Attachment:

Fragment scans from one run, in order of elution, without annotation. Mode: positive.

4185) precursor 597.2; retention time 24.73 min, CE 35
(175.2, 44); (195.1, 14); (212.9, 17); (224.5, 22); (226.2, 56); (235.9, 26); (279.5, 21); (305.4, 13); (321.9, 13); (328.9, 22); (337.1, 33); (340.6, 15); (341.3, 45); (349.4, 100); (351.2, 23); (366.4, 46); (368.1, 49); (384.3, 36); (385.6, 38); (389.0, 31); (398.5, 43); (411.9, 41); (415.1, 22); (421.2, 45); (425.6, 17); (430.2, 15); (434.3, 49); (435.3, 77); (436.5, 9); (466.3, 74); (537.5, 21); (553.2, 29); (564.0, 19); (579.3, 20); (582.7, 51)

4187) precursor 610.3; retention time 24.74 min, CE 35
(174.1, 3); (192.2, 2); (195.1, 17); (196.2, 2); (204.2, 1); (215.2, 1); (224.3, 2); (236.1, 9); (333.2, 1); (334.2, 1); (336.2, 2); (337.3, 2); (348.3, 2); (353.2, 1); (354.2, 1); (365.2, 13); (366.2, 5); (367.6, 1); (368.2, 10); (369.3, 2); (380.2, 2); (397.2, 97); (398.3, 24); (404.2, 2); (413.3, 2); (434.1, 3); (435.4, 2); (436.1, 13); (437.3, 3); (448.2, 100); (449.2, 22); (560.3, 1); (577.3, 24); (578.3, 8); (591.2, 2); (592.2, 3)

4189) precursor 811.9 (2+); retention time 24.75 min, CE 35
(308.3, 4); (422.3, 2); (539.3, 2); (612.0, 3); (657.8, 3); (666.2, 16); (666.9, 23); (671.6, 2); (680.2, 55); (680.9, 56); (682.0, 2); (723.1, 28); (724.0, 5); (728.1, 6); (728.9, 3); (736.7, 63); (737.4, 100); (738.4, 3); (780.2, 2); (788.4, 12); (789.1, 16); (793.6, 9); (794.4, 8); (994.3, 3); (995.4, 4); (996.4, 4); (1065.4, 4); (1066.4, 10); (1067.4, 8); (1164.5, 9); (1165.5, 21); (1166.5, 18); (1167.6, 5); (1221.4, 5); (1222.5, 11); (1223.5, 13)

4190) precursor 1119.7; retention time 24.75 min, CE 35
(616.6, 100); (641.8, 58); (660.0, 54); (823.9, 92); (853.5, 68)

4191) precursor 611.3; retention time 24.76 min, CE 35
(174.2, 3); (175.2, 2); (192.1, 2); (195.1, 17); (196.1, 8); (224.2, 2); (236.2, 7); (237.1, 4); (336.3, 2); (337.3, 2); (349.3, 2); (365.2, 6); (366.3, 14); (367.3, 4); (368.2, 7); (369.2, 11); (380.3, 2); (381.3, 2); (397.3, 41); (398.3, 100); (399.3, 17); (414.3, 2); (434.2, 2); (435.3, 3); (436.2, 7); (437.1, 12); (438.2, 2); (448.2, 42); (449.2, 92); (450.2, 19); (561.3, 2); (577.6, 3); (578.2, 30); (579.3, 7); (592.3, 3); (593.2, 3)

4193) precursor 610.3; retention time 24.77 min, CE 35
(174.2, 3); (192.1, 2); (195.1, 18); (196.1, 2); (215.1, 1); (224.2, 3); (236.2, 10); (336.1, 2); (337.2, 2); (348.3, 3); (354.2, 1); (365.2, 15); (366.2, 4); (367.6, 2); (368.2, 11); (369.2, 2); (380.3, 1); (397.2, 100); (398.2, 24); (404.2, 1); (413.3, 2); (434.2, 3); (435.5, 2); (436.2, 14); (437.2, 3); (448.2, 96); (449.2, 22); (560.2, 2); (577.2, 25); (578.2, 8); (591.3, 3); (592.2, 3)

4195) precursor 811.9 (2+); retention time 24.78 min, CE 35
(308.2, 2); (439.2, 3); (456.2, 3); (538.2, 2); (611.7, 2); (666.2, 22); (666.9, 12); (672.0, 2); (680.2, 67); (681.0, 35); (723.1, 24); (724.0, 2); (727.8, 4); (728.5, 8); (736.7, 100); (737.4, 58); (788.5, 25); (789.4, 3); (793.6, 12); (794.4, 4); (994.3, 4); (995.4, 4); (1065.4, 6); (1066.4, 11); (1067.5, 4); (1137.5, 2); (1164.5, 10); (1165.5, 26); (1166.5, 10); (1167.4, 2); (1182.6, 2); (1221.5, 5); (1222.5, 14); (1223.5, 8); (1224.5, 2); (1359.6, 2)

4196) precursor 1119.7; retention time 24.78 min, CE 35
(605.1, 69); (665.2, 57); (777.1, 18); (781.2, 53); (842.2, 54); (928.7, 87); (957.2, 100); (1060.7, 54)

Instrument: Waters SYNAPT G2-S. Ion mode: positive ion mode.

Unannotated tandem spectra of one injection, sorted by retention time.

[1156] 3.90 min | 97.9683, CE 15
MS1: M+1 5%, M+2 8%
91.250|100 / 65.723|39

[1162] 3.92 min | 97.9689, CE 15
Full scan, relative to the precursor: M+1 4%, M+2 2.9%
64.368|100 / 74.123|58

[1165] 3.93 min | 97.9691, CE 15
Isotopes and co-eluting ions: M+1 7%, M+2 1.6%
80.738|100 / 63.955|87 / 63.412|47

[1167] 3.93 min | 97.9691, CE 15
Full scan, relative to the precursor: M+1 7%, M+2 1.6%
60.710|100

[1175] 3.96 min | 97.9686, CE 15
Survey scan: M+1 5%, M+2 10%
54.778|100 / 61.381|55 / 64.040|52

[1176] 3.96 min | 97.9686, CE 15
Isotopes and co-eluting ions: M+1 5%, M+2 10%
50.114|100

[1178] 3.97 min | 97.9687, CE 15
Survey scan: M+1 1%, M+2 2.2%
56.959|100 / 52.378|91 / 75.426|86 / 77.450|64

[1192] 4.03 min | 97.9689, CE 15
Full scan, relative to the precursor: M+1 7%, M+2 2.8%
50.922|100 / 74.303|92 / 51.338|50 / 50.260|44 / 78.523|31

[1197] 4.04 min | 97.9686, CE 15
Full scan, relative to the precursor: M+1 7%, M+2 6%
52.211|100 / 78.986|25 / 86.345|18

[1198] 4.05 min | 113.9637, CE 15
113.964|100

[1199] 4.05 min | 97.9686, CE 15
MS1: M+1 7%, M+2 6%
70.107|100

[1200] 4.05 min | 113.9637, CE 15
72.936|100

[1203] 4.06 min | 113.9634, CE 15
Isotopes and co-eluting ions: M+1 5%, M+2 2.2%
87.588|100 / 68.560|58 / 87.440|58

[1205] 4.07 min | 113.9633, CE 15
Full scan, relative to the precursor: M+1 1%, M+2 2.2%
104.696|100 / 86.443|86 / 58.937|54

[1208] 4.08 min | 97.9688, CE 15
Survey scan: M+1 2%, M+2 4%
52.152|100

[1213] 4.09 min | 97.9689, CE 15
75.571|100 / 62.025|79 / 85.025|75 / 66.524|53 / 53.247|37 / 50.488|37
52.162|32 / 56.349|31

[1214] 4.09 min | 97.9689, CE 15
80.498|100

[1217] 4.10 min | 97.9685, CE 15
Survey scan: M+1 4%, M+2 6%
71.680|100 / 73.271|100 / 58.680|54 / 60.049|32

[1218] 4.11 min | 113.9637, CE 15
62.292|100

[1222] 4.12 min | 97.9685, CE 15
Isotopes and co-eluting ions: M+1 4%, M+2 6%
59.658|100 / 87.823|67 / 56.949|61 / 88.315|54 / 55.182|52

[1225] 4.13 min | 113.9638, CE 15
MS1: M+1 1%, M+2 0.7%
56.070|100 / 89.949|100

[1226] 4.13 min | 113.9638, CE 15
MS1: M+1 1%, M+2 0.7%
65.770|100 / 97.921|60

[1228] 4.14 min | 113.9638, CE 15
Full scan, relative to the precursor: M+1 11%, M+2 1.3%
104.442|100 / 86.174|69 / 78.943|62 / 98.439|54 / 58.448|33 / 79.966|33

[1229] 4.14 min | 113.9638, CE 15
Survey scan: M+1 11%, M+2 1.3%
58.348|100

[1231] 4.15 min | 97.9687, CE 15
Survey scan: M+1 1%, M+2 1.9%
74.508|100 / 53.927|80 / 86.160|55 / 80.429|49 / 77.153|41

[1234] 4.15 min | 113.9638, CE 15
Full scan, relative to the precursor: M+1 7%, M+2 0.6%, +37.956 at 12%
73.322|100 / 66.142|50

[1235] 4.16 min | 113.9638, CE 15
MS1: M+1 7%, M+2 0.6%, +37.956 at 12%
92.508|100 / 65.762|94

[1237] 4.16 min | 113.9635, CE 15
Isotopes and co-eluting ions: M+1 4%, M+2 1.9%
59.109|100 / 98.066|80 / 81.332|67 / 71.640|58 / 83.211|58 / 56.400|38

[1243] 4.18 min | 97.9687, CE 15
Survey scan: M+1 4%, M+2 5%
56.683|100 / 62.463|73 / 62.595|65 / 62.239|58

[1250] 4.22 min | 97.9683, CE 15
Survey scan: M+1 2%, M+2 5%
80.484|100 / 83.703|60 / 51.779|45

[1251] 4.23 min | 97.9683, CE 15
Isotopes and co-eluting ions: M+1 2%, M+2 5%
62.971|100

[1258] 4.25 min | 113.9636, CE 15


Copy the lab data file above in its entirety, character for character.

Fragment scans from one run, in order of elution, without annotation. Mode: positive.

4185) precursor 597.2; retention time 24.73 min, CE 35
(175.2, 44); (195.1, 14); (212.9, 17); (224.5, 22); (226.2, 56); (235.9, 26); (279.5, 21); (305.4, 13); (321.9, 13); (328.9, 22); (337.1, 33); (340.6, 15); (341.3, 45); (349.4, 100); (351.2, 23); (366.4, 46); (368.1, 49); (384.3, 36); (385.6, 38); (389.0, 31); (398.5, 43); (411.9, 41); (415.1, 22); (421.2, 45); (425.6, 17); (430.2, 15); (434.3, 49); (435.3, 77); (436.5, 9); (466.3, 74); (537.5, 21); (553.2, 29); (564.0, 19); (579.3, 20); (582.7, 51)

4187) precursor 610.3; retention time 24.74 min, CE 35
(174.1, 3); (192.2, 2); (195.1, 17); (196.2, 2); (204.2, 1); (215.2, 1); (224.3, 2); (236.1, 9); (333.2, 1); (334.2, 1); (336.2, 2); (337.3, 2); (348.3, 2); (353.2, 1); (354.2, 1); (365.2, 13); (366.2, 5); (367.6, 1); (368.2, 10); (369.3, 2); (380.2, 2); (397.2, 97); (398.3, 24); (404.2, 2); (413.3, 2); (434.1, 3); (435.4, 2); (436.1, 13); (437.3, 3); (448.2, 100); (449.2, 22); (560.3, 1); (577.3, 24); (578.3, 8); (591.2, 2); (592.2, 3)

4189) precursor 811.9 (2+); retention time 24.75 min, CE 35
(308.3, 4); (422.3, 2); (539.3, 2); (612.0, 3); (657.8, 3); (666.2, 16); (666.9, 23); (671.6, 2); (680.2, 55); (680.9, 56); (682.0, 2); (723.1, 28); (724.0, 5); (728.1, 6); (728.9, 3); (736.7, 63); (737.4, 100); (738.4, 3); (780.2, 2); (788.4, 12); (789.1, 16); (793.6, 9); (794.4, 8); (994.3, 3); (995.4, 4); (996.4, 4); (1065.4, 4); (1066.4, 10); (1067.4, 8); (1164.5, 9); (1165.5, 21); (1166.5, 18); (1167.6, 5); (1221.4, 5); (1222.5, 11); (1223.5, 13)

4190) precursor 1119.7; retention time 24.75 min, CE 35
(616.6, 100); (641.8, 58); (660.0, 54); (823.9, 92); (853.5, 68)

4191) precursor 611.3; retention time 24.76 min, CE 35
(174.2, 3); (175.2, 2); (192.1, 2); (195.1, 17); (196.1, 8); (224.2, 2); (236.2, 7); (237.1, 4); (336.3, 2); (337.3, 2); (349.3, 2); (365.2, 6); (366.3, 14); (367.3, 4); (368.2, 7); (369.2, 11); (380.3, 2); (381.3, 2); (397.3, 41); (398.3, 100); (399.3, 17); (414.3, 2); (434.2, 2); (435.3, 3); (436.2, 7); (437.1, 12); (438.2, 2); (448.2, 42); (449.2, 92); (450.2, 19); (561.3, 2); (577.6, 3); (578.2, 30); (579.3, 7); (592.3, 3); (593.2, 3)

4193) precursor 610.3; retention time 24.77 min, CE 35
(174.2, 3); (192.1, 2); (195.1, 18); (196.1, 2); (215.1, 1); (224.2, 3); (236.2, 10); (336.1, 2); (337.2, 2); (348.3, 3); (354.2, 1); (365.2, 15); (366.2, 4); (367.6, 2); (368.2, 11); (369.2, 2); (380.3, 1); (397.2, 100); (398.2, 24); (404.2, 1); (413.3, 2); (434.2, 3); (435.5, 2); (436.2, 14); (437.2, 3); (448.2, 96); (449.2, 22); (560.2, 2); (577.2, 25); (578.2, 8); (591.3, 3); (592.2, 3)

4195) precursor 811.9 (2+); retention time 24.78 min, CE 35
(308.2, 2); (439.2, 3); (456.2, 3); (538.2, 2); (611.7, 2); (666.2, 22); (666.9, 12); (672.0, 2); (680.2, 67); (681.0, 35); (723.1, 24); (724.0, 2); (727.8, 4); (728.5, 8); (736.7, 100); (737.4, 58); (788.5, 25); (789.4, 3); (793.6, 12); (794.4, 4); (994.3, 4); (995.4, 4); (1065.4, 6); (1066.4, 11); (1067.5, 4); (1137.5, 2); (1164.5, 10); (1165.5, 26); (1166.5, 10); (1167.4, 2); (1182.6, 2); (1221.5, 5); (1222.5, 14); (1223.5, 8); (1224.5, 2); (1359.6, 2)

4196) precursor 1119.7; retention time 24.78 min, CE 35
(605.1, 69); (665.2, 57); (777.1, 18); (781.2, 53); (842.2, 54); (928.7, 87); (957.2, 100); (1060.7, 54)

Instrument: Waters SYNAPT G2-S. Ion mode: positive ion mode.

Unannotated tandem spectra of one injection, sorted by retention time.

[1156] 3.90 min | 97.9683, CE 15
MS1: M+1 5%, M+2 8%
91.250|100 / 65.723|39

[1162] 3.92 min | 97.9689, CE 15
Full scan, relative to the precursor: M+1 4%, M+2 2.9%
64.368|100 / 74.123|58

[1165] 3.93 min | 97.9691, CE 15
Isotopes and co-eluting ions: M+1 7%, M+2 1.6%
80.738|100 / 63.955|87 / 63.412|47

[1167] 3.93 min | 97.9691, CE 15
Full scan, relative to the precursor: M+1 7%, M+2 1.6%
60.710|100

[1175] 3.96 min | 97.9686, CE 15
Survey scan: M+1 5%, M+2 10%
54.778|100 / 61.381|55 / 64.040|52

[1176] 3.96 min | 97.9686, CE 15
Isotopes and co-eluting ions: M+1 5%, M+2 10%
50.114|100

[1178] 3.97 min | 97.9687, CE 15
Survey scan: M+1 1%, M+2 2.2%
56.959|100 / 52.378|91 / 75.426|86 / 77.450|64

[1192] 4.03 min | 97.9689, CE 15
Full scan, relative to the precursor: M+1 7%, M+2 2.8%
50.922|100 / 74.303|92 / 51.338|50 / 50.260|44 / 78.523|31

[1197] 4.04 min | 97.9686, CE 15
Full scan, relative to the precursor: M+1 7%, M+2 6%
52.211|100 / 78.986|25 / 86.345|18

[1198] 4.05 min | 113.9637, CE 15
113.964|100

[1199] 4.05 min | 97.9686, CE 15
MS1: M+1 7%, M+2 6%
70.107|100

[1200] 4.05 min | 113.9637, CE 15
72.936|100

[1203] 4.06 min | 113.9634, CE 15
Isotopes and co-eluting ions: M+1 5%, M+2 2.2%
87.588|100 / 68.560|58 / 87.440|58

[1205] 4.07 min | 113.9633, CE 15
Full scan, relative to the precursor: M+1 1%, M+2 2.2%
104.696|100 / 86.443|86 / 58.937|54

[1208] 4.08 min | 97.9688, CE 15
Survey scan: M+1 2%, M+2 4%
52.152|100

[1213] 4.09 min | 97.9689, CE 15
75.571|100 / 62.025|79 / 85.025|75 / 66.524|53 / 53.247|37 / 50.488|37
52.162|32 / 56.349|31

[1214] 4.09 min | 97.9689, CE 15
80.498|100

[1217] 4.10 min | 97.9685, CE 15
Survey scan: M+1 4%, M+2 6%
71.680|100 / 73.271|100 / 58.680|54 / 60.049|32

[1218] 4.11 min | 113.9637, CE 15
62.292|100

[1222] 4.12 min | 97.9685, CE 15
Isotopes and co-eluting ions: M+1 4%, M+2 6%
59.658|100 / 87.823|67 / 56.949|61 / 88.315|54 / 55.182|52

[1225] 4.13 min | 113.9638, CE 15
MS1: M+1 1%, M+2 0.7%
56.070|100 / 89.949|100

[1226] 4.13 min | 113.9638, CE 15
MS1: M+1 1%, M+2 0.7%
65.770|100 / 97.921|60

[1228] 4.14 min | 113.9638, CE 15
Full scan, relative to the precursor: M+1 11%, M+2 1.3%
104.442|100 / 86.174|69 / 78.943|62 / 98.439|54 / 58.448|33 / 79.966|33

[1229] 4.14 min | 113.9638, CE 15
Survey scan: M+1 11%, M+2 1.3%
58.348|100

[1231] 4.15 min | 97.9687, CE 15
Survey scan: M+1 1%, M+2 1.9%
74.508|100 / 53.927|80 / 86.160|55 / 80.429|49 / 77.153|41

[1234] 4.15 min | 113.9638, CE 15
Full scan, relative to the precursor: M+1 7%, M+2 0.6%, +37.956 at 12%
73.322|100 / 66.142|50

[1235] 4.16 min | 113.9638, CE 15
MS1: M+1 7%, M+2 0.6%, +37.956 at 12%
92.508|100 / 65.762|94

[1237] 4.16 min | 113.9635, CE 15
Isotopes and co-eluting ions: M+1 4%, M+2 1.9%
59.109|100 / 98.066|80 / 81.332|67 / 71.640|58 / 83.211|58 / 56.400|38

[1243] 4.18 min | 97.9687, CE 15
Survey scan: M+1 4%, M+2 5%
56.683|100 / 62.463|73 / 62.595|65 / 62.239|58

[1250] 4.22 min | 97.9683, CE 15
Survey scan: M+1 2%, M+2 5%
80.484|100 / 83.703|60 / 51.779|45

[1251] 4.23 min | 97.9683, CE 15
Isotopes and co-eluting ions: M+1 2%, M+2 5%
62.971|100

[1258] 4.25 min | 113.9636, CE 15